The Institute for American Religious and Philosophical Thought (IARPT; formerly HIARPT) is hosting its annual conference in Colorado Springs from June 11-15, 2012. The theme of the conference, according to the Call for Papers, “encompasses exploration, defense, and criticism of the various forms of metaphysical and/or religious naturalism that have been proposed in the past, are being argued for in the present, or are thought to be inviting possibilities for the future.” This theme is close to the heart of the intellectual interests of this remarkable group of intellectuals, which takes its rise from the Chicago School’s early twentieth-century naturalism, American pragmatism along the Harvard-Columbia axis, and process thought.
The group is thriving, having built upon many successful years associated with the lovely town of Highlands North Carolina and the priceless leadership of Creighton Peden. Almost everyone in the United States involved in pragmatism, naturalism, and religion has some connection with this group. it is also a close-knit group, with lots of friendships stretching across many years. This is partly because it is one of the few places where metaphysical conversations still have an honored place in American philosophical and theological discussion.
Here is some more information from the 2012 Annual Conference Call for Papers.
“Part of the task of the conference will be to address issues concerning the nature of naturalism itself as a metaphysical position or religious outlook and commitment. For example, was Aristotle a naturalist? Why or why not? Is panentheism a naturalistic position? Does adequate explanation of the present existence and character of the universe require the positing of an ultimate source or ground that is not itself a part of the existing universe—and if so, does this mean a departure from naturalism? Did the universe begin at some point, or has it always been, in some shape or form? Is natura naturans a part of nature, or does it transcend nature? What is the relationship of naturalism and materialism? Can an idealist be a naturalist? Does naturalism simply mean rejection of anything that could be termed supernatural? How are metaphysical and epistemological naturalism to be distinguished?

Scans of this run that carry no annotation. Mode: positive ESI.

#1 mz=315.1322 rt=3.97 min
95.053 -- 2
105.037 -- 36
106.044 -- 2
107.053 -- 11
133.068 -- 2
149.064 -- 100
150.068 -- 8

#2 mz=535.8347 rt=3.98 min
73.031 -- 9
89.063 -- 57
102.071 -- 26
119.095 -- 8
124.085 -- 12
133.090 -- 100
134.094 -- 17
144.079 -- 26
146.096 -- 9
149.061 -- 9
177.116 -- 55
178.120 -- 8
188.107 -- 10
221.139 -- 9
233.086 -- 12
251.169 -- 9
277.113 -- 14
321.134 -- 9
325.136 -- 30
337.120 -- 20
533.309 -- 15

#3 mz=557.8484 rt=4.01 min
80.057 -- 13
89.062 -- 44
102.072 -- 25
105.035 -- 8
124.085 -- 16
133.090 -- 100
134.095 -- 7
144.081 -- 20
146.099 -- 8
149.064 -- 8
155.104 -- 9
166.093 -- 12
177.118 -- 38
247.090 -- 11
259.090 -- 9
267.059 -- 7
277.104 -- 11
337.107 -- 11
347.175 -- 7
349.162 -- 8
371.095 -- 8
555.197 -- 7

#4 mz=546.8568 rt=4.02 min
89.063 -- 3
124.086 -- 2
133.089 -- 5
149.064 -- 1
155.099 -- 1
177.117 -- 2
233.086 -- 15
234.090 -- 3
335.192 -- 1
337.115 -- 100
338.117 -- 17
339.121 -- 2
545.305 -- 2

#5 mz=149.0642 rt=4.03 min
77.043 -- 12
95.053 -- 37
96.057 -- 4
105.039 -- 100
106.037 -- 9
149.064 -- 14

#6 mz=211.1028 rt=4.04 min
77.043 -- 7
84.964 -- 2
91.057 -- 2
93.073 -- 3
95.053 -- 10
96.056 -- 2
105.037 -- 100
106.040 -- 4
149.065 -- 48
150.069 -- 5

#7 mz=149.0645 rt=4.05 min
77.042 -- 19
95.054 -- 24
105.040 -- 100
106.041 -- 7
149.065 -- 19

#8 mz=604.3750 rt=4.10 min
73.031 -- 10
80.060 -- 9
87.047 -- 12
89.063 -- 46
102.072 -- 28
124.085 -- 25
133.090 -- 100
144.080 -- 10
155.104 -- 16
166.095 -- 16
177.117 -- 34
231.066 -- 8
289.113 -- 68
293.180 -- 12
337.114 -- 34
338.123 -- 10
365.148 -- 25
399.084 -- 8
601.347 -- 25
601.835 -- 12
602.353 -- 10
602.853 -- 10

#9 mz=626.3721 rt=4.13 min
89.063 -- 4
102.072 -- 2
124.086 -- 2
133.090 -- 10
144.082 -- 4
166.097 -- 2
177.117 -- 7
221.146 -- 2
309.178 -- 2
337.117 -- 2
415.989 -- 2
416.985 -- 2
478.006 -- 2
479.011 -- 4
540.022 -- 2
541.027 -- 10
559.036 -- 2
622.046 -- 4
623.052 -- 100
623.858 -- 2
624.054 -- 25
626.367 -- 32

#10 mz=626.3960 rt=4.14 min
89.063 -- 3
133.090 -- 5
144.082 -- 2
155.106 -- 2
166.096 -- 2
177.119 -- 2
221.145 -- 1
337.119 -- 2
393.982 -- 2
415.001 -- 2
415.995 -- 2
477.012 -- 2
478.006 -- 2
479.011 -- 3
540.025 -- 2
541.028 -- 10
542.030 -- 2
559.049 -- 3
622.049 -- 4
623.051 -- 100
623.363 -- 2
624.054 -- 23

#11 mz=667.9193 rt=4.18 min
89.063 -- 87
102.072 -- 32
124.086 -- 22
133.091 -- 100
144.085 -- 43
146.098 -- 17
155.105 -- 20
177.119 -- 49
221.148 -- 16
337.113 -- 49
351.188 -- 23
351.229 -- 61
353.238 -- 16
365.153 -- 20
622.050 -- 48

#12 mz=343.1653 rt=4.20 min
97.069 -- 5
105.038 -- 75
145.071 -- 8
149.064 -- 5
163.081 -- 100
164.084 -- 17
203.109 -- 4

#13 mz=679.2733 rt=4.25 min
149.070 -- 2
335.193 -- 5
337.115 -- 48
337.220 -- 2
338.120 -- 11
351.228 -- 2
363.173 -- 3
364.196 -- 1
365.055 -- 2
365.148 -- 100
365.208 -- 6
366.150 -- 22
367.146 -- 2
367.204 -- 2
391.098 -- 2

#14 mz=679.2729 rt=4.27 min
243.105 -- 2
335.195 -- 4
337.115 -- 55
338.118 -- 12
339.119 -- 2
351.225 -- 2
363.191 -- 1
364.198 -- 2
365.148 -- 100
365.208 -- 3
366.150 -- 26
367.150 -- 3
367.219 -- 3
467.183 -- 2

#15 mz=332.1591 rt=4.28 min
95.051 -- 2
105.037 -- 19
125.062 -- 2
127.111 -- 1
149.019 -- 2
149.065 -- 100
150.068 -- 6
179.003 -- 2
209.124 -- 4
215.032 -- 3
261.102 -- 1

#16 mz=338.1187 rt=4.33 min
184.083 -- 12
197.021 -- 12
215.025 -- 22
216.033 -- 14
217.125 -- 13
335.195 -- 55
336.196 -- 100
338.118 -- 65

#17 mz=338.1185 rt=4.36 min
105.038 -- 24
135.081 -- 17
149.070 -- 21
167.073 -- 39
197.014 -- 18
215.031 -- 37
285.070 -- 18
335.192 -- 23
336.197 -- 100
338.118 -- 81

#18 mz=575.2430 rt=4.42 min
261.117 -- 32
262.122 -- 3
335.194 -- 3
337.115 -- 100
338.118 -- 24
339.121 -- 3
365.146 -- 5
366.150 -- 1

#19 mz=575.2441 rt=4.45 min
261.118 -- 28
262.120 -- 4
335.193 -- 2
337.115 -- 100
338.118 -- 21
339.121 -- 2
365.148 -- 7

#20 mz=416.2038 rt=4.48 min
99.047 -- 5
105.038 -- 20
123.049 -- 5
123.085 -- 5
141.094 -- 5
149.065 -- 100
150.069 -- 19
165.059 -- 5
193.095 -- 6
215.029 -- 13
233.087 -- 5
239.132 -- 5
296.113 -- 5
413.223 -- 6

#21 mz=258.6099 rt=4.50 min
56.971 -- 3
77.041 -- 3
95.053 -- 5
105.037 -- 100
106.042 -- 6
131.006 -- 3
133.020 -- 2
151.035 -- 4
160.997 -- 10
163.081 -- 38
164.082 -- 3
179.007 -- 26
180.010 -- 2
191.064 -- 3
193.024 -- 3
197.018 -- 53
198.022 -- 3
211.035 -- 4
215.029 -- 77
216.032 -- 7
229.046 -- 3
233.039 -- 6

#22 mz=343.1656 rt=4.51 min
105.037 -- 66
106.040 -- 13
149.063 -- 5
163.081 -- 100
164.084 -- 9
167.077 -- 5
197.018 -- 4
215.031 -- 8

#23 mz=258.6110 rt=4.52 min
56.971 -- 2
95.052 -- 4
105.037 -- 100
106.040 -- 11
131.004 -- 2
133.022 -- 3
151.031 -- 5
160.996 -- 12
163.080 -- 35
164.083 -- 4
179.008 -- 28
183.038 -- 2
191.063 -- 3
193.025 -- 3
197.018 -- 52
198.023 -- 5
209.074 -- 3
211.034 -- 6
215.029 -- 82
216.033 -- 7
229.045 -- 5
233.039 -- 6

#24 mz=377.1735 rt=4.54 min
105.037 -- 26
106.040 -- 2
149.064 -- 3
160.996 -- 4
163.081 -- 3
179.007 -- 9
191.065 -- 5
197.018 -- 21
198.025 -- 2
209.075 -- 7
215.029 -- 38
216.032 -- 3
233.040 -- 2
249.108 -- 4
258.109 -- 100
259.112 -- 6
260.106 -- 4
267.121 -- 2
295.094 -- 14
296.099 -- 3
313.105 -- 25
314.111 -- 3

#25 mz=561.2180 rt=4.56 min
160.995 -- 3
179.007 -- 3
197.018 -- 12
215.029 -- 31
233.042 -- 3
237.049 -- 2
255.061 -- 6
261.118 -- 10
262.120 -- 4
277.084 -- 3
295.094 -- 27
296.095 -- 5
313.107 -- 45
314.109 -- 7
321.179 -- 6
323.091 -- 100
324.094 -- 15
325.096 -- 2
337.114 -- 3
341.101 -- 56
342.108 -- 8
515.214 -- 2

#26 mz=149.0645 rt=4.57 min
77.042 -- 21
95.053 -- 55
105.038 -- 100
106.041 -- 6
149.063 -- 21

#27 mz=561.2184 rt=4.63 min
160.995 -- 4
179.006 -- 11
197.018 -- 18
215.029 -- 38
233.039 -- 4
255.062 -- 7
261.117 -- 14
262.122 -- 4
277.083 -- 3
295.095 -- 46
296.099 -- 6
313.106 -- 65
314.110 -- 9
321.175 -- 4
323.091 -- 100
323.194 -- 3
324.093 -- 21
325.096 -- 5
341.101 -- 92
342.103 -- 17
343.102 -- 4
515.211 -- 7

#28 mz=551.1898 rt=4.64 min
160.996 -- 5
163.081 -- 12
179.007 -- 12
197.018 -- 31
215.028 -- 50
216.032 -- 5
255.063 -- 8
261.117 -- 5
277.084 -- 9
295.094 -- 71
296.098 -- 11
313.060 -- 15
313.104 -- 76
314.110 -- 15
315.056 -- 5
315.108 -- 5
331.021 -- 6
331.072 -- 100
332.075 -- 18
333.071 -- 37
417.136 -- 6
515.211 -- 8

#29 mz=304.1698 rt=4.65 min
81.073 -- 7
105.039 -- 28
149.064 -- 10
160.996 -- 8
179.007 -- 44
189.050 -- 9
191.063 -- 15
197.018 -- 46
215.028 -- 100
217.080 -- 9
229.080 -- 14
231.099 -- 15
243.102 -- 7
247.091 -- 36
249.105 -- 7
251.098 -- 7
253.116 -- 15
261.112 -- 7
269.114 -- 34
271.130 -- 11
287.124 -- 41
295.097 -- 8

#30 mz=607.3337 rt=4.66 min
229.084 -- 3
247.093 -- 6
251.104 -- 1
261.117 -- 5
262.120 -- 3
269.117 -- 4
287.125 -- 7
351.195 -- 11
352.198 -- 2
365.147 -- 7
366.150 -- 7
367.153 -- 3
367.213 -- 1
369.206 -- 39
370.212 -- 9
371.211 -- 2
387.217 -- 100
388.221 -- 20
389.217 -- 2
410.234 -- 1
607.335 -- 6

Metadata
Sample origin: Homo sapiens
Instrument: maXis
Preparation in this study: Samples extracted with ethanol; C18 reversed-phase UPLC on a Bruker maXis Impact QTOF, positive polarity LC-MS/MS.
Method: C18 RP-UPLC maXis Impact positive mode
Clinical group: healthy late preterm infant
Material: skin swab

“Other questions to be considered might include the following: What are the specific merits or strong points of a naturalistic outlook? How can such an outlook be criticized? What is the relation of metaphysical or religious forms of naturalism to the findings of the natural sciences? What sort of case could be made in favor of some sort of transcendent theism or spiritualism as over against various forms of naturalism? Which, if either, is primordial or emergent, matter or mind? What is matter and how does an adequate metaphysical or religious definition of it relate to current physics? How does naturalism relate to scientism? How does it relate to the natural sciences in general? How does naturalism account for evil or provide resources with which to respond to and cope with the menace of evil? Does evil exist only among human beings or is it a feature of nature itself? How do humans relate to the natural order? What are their responsibilities to that order?”